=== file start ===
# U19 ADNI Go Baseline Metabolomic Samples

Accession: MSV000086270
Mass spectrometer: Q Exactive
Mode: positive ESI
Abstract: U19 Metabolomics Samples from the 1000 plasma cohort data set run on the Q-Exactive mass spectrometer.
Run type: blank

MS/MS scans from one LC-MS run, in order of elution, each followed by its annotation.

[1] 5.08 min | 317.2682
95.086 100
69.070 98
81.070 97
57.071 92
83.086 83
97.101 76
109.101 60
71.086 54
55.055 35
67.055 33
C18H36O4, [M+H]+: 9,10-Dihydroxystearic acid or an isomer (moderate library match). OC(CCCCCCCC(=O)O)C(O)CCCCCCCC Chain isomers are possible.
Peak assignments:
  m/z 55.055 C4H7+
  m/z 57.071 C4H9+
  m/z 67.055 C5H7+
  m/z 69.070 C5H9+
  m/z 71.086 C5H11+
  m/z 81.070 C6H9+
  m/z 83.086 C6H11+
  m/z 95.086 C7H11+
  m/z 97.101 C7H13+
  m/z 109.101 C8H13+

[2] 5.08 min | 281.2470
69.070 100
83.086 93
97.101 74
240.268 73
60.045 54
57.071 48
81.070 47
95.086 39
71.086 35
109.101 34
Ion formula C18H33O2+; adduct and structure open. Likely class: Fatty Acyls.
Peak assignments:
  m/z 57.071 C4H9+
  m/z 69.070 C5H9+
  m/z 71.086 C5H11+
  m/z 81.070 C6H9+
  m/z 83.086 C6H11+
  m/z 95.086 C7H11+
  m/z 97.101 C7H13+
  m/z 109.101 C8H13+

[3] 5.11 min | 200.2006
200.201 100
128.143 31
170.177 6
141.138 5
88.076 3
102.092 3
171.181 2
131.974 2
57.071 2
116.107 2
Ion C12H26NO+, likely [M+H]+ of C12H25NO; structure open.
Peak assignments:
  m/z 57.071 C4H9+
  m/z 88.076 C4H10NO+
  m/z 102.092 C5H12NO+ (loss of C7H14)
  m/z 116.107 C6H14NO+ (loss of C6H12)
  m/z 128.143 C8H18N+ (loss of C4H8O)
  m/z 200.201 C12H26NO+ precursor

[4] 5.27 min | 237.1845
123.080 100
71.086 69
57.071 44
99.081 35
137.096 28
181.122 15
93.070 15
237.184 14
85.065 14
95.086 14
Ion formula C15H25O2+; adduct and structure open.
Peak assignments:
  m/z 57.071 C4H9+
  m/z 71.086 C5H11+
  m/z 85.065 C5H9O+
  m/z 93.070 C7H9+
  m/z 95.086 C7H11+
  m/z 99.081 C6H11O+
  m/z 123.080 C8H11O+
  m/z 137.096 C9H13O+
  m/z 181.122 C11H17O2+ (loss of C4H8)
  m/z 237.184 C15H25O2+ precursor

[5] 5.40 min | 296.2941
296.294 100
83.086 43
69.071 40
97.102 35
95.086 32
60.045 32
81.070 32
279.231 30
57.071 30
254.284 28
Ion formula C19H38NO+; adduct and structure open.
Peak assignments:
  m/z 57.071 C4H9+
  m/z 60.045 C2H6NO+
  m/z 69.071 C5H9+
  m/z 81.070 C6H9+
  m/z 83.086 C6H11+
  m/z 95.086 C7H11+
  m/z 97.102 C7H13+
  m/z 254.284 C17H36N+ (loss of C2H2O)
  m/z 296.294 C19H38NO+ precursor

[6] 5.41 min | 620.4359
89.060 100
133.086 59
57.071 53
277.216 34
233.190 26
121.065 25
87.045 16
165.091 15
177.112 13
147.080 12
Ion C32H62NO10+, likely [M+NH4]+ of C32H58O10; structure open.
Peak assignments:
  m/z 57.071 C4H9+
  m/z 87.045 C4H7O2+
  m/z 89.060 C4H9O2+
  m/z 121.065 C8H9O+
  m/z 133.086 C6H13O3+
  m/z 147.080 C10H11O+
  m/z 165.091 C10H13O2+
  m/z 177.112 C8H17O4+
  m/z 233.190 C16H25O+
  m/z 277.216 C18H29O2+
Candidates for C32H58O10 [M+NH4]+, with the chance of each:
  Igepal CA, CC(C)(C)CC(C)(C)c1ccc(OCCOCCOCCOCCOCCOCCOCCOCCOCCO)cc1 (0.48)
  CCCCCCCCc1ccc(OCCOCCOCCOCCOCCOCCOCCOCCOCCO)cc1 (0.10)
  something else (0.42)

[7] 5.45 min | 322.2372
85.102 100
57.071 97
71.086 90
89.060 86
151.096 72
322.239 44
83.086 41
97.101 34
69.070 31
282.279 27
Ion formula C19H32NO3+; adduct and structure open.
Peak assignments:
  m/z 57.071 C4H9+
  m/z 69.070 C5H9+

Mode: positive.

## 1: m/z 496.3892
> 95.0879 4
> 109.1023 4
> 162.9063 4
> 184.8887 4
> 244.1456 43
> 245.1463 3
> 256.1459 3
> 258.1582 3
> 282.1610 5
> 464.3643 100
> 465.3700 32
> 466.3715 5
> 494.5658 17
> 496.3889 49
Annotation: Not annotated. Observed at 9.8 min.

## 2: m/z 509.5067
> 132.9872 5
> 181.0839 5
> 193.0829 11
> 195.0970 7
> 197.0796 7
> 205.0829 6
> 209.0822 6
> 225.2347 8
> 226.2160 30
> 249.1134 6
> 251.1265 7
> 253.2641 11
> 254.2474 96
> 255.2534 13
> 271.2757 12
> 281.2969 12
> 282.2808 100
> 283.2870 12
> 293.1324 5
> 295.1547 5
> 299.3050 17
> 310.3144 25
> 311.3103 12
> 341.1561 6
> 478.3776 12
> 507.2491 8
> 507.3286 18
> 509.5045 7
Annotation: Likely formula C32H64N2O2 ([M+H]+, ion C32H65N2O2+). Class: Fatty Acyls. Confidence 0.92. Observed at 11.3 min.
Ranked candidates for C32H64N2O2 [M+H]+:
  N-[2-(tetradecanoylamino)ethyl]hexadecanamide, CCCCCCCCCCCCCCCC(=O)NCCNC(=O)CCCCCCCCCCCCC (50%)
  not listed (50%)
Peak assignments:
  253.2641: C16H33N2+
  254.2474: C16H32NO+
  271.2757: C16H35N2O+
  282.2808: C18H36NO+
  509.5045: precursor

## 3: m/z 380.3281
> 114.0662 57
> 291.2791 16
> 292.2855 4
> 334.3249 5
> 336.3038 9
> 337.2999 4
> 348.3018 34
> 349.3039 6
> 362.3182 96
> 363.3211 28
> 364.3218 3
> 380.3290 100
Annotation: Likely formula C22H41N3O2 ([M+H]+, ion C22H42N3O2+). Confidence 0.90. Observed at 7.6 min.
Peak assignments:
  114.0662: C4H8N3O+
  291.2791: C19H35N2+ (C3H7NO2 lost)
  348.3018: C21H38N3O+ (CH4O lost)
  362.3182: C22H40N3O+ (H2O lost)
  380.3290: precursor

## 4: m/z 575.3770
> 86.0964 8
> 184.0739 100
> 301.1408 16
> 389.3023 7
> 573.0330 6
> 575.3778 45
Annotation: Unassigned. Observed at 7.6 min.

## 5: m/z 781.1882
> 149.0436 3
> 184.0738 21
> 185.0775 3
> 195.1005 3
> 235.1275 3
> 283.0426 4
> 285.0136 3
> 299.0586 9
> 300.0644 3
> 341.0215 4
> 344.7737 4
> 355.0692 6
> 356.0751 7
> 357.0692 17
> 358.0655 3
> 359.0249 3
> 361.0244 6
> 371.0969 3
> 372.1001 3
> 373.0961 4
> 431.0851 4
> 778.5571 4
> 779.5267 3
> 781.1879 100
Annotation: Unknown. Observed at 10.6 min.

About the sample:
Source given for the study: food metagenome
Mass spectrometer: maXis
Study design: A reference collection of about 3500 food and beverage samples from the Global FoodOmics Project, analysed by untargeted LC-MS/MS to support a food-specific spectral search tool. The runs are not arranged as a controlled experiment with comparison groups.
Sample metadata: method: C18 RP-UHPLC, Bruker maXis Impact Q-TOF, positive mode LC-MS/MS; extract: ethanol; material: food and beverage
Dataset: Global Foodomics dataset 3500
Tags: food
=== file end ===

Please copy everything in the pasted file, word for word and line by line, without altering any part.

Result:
# U19 ADNI Go Baseline Metabolomic Samples

Accession: MSV000086270
Mass spectrometer: Q Exactive
Mode: positive ESI
Abstract: U19 Metabolomics Samples from the 1000 plasma cohort data set run on the Q-Exactive mass spectrometer.
Run type: blank

MS/MS scans from one LC-MS run, in order of elution, each followed by its annotation.

[1] 5.08 min | 317.2682
95.086 100
69.070 98
81.070 97
57.071 92
83.086 83
97.101 76
109.101 60
71.086 54
55.055 35
67.055 33
C18H36O4, [M+H]+: 9,10-Dihydroxystearic acid or an isomer (moderate library match). OC(CCCCCCCC(=O)O)C(O)CCCCCCCC Chain isomers are possible.
Peak assignments:
  m/z 55.055 C4H7+
  m/z 57.071 C4H9+
  m/z 67.055 C5H7+
  m/z 69.070 C5H9+
  m/z 71.086 C5H11+
  m/z 81.070 C6H9+
  m/z 83.086 C6H11+
  m/z 95.086 C7H11+
  m/z 97.101 C7H13+
  m/z 109.101 C8H13+

[2] 5.08 min | 281.2470
69.070 100
83.086 93
97.101 74
240.268 73
60.045 54
57.071 48
81.070 47
95.086 39
71.086 35
109.101 34
Ion formula C18H33O2+; adduct and structure open. Likely class: Fatty Acyls.
Peak assignments:
  m/z 57.071 C4H9+
  m/z 69.070 C5H9+
  m/z 71.086 C5H11+
  m/z 81.070 C6H9+
  m/z 83.086 C6H11+
  m/z 95.086 C7H11+
  m/z 97.101 C7H13+
  m/z 109.101 C8H13+

[3] 5.11 min | 200.2006
200.201 100
128.143 31
170.177 6
141.138 5
88.076 3
102.092 3
171.181 2
131.974 2
57.071 2
116.107 2
Ion C12H26NO+, likely [M+H]+ of C12H25NO; structure open.
Peak assignments:
  m/z 57.071 C4H9+
  m/z 88.076 C4H10NO+
  m/z 102.092 C5H12NO+ (loss of C7H14)
  m/z 116.107 C6H14NO+ (loss of C6H12)
  m/z 128.143 C8H18N+ (loss of C4H8O)
  m/z 200.201 C12H26NO+ precursor

[4] 5.27 min | 237.1845
123.080 100
71.086 69
57.071 44
99.081 35
137.096 28
181.122 15
93.070 15
237.184 14
85.065 14
95.086 14
Ion formula C15H25O2+; adduct and structure open.
Peak assignments:
  m/z 57.071 C4H9+
  m/z 71.086 C5H11+
  m/z 85.065 C5H9O+
  m/z 93.070 C7H9+
  m/z 95.086 C7H11+
  m/z 99.081 C6H11O+
  m/z 123.080 C8H11O+
  m/z 137.096 C9H13O+
  m/z 181.122 C11H17O2+ (loss of C4H8)
  m/z 237.184 C15H25O2+ precursor

[5] 5.40 min | 296.2941
296.294 100
83.086 43
69.071 40
97.102 35
95.086 32
60.045 32
81.070 32
279.231 30
57.071 30
254.284 28
Ion formula C19H38NO+; adduct and structure open.
Peak assignments:
  m/z 57.071 C4H9+
  m/z 60.045 C2H6NO+
  m/z 69.071 C5H9+
  m/z 81.070 C6H9+
  m/z 83.086 C6H11+
  m/z 95.086 C7H11+
  m/z 97.102 C7H13+
  m/z 254.284 C17H36N+ (loss of C2H2O)
  m/z 296.294 C19H38NO+ precursor

[6] 5.41 min | 620.4359
89.060 100
133.086 59
57.071 53
277.216 34
233.190 26
121.065 25
87.045 16
165.091 15
177.112 13
147.080 12
Ion C32H62NO10+, likely [M+NH4]+ of C32H58O10; structure open.
Peak assignments:
  m/z 57.071 C4H9+
  m/z 87.045 C4H7O2+
  m/z 89.060 C4H9O2+
  m/z 121.065 C8H9O+
  m/z 133.086 C6H13O3+
  m/z 147.080 C10H11O+
  m/z 165.091 C10H13O2+
  m/z 177.112 C8H17O4+
  m/z 233.190 C16H25O+
  m/z 277.216 C18H29O2+
Candidates for C32H58O10 [M+NH4]+, with the chance of each:
  Igepal CA, CC(C)(C)CC(C)(C)c1ccc(OCCOCCOCCOCCOCCOCCOCCOCCOCCO)cc1 (0.48)
  CCCCCCCCc1ccc(OCCOCCOCCOCCOCCOCCOCCOCCOCCO)cc1 (0.10)
  something else (0.42)

[7] 5.45 min | 322.2372
85.102 100
57.071 97
71.086 90
89.060 86
151.096 72
322.239 44
83.086 41
97.101 34
69.070 31
282.279 27
Ion formula C19H32NO3+; adduct and structure open.
Peak assignments:
  m/z 57.071 C4H9+
  m/z 69.070 C5H9+

Mode: positive.

## 1: m/z 496.3892
> 95.0879 4
> 109.1023 4
> 162.9063 4
> 184.8887 4
> 244.1456 43
> 245.1463 3
> 256.1459 3
> 258.1582 3
> 282.1610 5
> 464.3643 100
> 465.3700 32
> 466.3715 5
> 494.5658 17
> 496.3889 49
Annotation: Not annotated. Observed at 9.8 min.

## 2: m/z 509.5067
> 132.9872 5
> 181.0839 5
> 193.0829 11
> 195.0970 7
> 197.0796 7
> 205.0829 6
> 209.0822 6
> 225.2347 8
> 226.2160 30
> 249.1134 6
> 251.1265 7
> 253.2641 11
> 254.2474 96
> 255.2534 13
> 271.2757 12
> 281.2969 12
> 282.2808 100
> 283.2870 12
> 293.1324 5
> 295.1547 5
> 299.3050 17
> 310.3144 25
> 311.3103 12
> 341.1561 6
> 478.3776 12
> 507.2491 8
> 507.3286 18
> 509.5045 7
Annotation: Likely formula C32H64N2O2 ([M+H]+, ion C32H65N2O2+). Class: Fatty Acyls. Confidence 0.92. Observed at 11.3 min.
Ranked candidates for C32H64N2O2 [M+H]+:
  N-[2-(tetradecanoylamino)ethyl]hexadecanamide, CCCCCCCCCCCCCCCC(=O)NCCNC(=O)CCCCCCCCCCCCC (50%)
  not listed (50%)
Peak assignments:
  253.2641: C16H33N2+
  254.2474: C16H32NO+
  271.2757: C16H35N2O+
  282.2808: C18H36NO+
  509.5045: precursor

## 3: m/z 380.3281
> 114.0662 57
> 291.2791 16
> 292.2855 4
> 334.3249 5
> 336.3038 9
> 337.2999 4
> 348.3018 34
> 349.3039 6
> 362.3182 96
> 363.3211 28
> 364.3218 3
> 380.3290 100
Annotation: Likely formula C22H41N3O2 ([M+H]+, ion C22H42N3O2+). Confidence 0.90. Observed at 7.6 min.
Peak assignments:
  114.0662: C4H8N3O+
  291.2791: C19H35N2+ (C3H7NO2 lost)
  348.3018: C21H38N3O+ (CH4O lost)
  362.3182: C22H40N3O+ (H2O lost)
  380.3290: precursor

## 4: m/z 575.3770
> 86.0964 8
> 184.0739 100
> 301.1408 16
> 389.3023 7
> 573.0330 6
> 575.3778 45
Annotation: Unassigned. Observed at 7.6 min.

## 5: m/z 781.1882
> 149.0436 3
> 184.0738 21
> 185.0775 3
> 195.1005 3
> 235.1275 3
> 283.0426 4
> 285.0136 3
> 299.0586 9
> 300.0644 3
> 341.0215 4
> 344.7737 4
> 355.0692 6
> 356.0751 7
> 357.0692 17
> 358.0655 3
> 359.0249 3
> 361.0244 6
> 371.0969 3
> 372.1001 3
> 373.0961 4
> 431.0851 4
> 778.5571 4
> 779.5267 3
> 781.1879 100
Annotation: Unknown. Observed at 10.6 min.

About the sample:
Source given for the study: food metagenome
Mass spectrometer: maXis
Study design: A reference collection of about 3500 food and beverage samples from the Global FoodOmics Project, analysed by untargeted LC-MS/MS to support a food-specific spectral search tool. The runs are not arranged as a controlled experiment with comparison groups.
Sample metadata: method: C18 RP-UHPLC, Bruker maXis Impact Q-TOF, positive mode LC-MS/MS; extract: ethanol; material: food and beverage
Dataset: Global Foodomics dataset 3500
Tags: food